Spring 2004

[ 3/25 | 4/1 | 4/5 | 4/12 | 4/13 | 4/22 | 4/29 ]

4/29: Square Roots of Matricies
Anita Mareno

If A is a square matrix, how do we define its square root? We know that every non-zero number has exactly two square roots, but the situation is more complicated for matrices. In this talk we will derive explicit formulae for all the square roots of 2x2 matrices; they indicate when a 2x2 matrix has square roots and the number of such roots. The results will be surprising!

4/22: Analyzing Ball Movement in Triangular Billiard Tables
Theresa Sparachio
Department of Mathematics & Comptuer Science
Dickinson College
(Honors Thesis Defense)

When people think of pool and billiards, they visualize a rectangular table, a cue, and playing 8-ball. What happens to the path of a billiard ball if we change the shape of the table to a triangle? This talk explores different types of billiard tables and investigates how to construct periodic paths within acute, right, and obtuse triangular billiard tables.

4/13: Convex Hulls
A.C. Chapin
Department of Computer Science
University of Virginia

For applications such as collision detection in video games and simulations, pattern recognition in images, and analyzing search data, we often need to find the shape and extent of a set of points. Convex Hulls are a way of capturing this information quickly. Finding a convex hull is also an essential step in many other algorithms in computational geometry. How can we apply approaches such as incremental construction, divide-and-conquer, rotational sweep, and recursion to the problem of finding convex hulls?

4/12: Strategies for the Statistical Analysis of Mass Spectral Data and the Construction of Lipid Arrays
Dr. Jeff Forrester
Vanderbilt University

Phospholipids are the primary building blocks of cell membranes and are important participants in transmembrane signaling processes. Until recently, analysis of these molecules at the species level has required labor-intensive techniques. The development of electrospray ionization mass spectrometry (ESI-MS) has made possible the measurement of thermally labile biological molecules, such as phospholipids. Evaluating the vast amounts of data resulting from these measurements is now the rate-limiting step in the assessment of phospholipid composition. This talk presents a methodological strategy for using time-dependent changes in cellular phospholipids after the addition of a stimulant or drug. As a result, lipid arrays are generated to indicate qualitative changes that occur in lipid composition between experimental or disease states, similar to proteomic and genomic analyses. These arrays are contributing to a more complete understanding of the participants of cellular signaling pathways after activation of cell surface receptors.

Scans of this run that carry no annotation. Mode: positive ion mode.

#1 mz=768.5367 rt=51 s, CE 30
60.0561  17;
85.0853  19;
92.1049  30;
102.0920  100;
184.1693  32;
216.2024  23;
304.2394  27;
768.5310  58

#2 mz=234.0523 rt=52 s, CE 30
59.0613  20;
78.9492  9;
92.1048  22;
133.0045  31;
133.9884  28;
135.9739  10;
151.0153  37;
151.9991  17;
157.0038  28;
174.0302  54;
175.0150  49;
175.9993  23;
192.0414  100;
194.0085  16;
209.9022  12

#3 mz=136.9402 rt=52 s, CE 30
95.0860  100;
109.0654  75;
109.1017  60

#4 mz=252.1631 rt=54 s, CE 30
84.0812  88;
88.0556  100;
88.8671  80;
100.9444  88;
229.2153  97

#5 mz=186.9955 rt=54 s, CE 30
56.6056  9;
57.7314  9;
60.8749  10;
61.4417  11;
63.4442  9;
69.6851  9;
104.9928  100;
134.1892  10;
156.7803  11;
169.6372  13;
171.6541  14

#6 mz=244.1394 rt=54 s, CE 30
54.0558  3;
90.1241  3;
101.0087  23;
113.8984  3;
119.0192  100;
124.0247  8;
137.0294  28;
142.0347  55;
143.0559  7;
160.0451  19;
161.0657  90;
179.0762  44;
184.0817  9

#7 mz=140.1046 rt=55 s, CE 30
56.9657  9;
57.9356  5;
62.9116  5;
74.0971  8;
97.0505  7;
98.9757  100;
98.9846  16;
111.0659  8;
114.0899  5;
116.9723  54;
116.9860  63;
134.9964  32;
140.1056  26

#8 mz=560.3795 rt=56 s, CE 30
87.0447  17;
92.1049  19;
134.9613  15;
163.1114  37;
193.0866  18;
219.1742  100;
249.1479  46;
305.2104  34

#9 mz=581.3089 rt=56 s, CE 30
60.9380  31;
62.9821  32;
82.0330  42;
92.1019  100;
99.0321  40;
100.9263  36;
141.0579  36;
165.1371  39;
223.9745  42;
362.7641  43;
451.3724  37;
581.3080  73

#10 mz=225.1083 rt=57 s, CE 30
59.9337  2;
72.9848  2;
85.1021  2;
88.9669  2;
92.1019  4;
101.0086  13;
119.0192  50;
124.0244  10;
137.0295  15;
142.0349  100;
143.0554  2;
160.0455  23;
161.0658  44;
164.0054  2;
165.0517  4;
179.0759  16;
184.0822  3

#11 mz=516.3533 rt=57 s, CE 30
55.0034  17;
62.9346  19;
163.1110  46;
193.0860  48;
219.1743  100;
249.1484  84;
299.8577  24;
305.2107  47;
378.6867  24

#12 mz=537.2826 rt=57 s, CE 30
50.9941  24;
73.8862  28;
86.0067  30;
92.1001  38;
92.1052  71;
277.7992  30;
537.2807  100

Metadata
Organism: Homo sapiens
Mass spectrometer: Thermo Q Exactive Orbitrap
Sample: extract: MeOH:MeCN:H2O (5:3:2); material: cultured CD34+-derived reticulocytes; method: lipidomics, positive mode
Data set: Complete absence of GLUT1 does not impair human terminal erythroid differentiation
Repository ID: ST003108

4/5: A Short Discussion on Sorting
Michael Eckmann
Department of Computer Science
Lehigh University

We will cover the Bubble Sort algorithm in detail as well as its implementation in Java, and comment on improvements. In addition we will also discuss the Insertion Sort algorithm and interactively develop an implementation.

4/1: When Close Enough is Close Enough
Dr. Edward Scheinerman
Department of Applied Mathematics and Statistics, Professor & Chair
Whiting School of Engineering, Interim Associate Dean for Academic Affairs
The Johns Hopkins University

Suppose two real numbers x and y agree to 50 decimal digits. Does this mean that x=y? Of course not! It is possible that they differ in, say, the 52nd digit. Still, if two simple expressions are calculated and the results agree to 50 digits of accuracy, it's a safe bet that the two expressions are equal. In this talk we'll transform "safe bet" to "proof".

3/25: RAD = White Elephant, Solution RAD - R = Stable Application
Wesley Murry
Dickinson Alumnus, Class of 2001

Over the past few years there has been an increasing need by businesses to develop applications quickly. To address these needs Microsoft, Borland and others have developed integrated development environments (IDE) so that Rapid Application Development (RAD) is possible. While RAD has cut application development time considerably, it often has huge drawbacks most importantly being scalability. RAD has indirectly contributed to the idea of "design on the fly".

The solution to the problem is a design focused approach. Through thorough design the following is achieved: the problem (purpose of the program) becomes clear, the rules and logic are clearly stated ahead of time, the necessary resources required to complete the problem are known, ideas on how the problem may change over time develop. Each of these components is critical to delivering a finished product that is stable, reliable and scalable.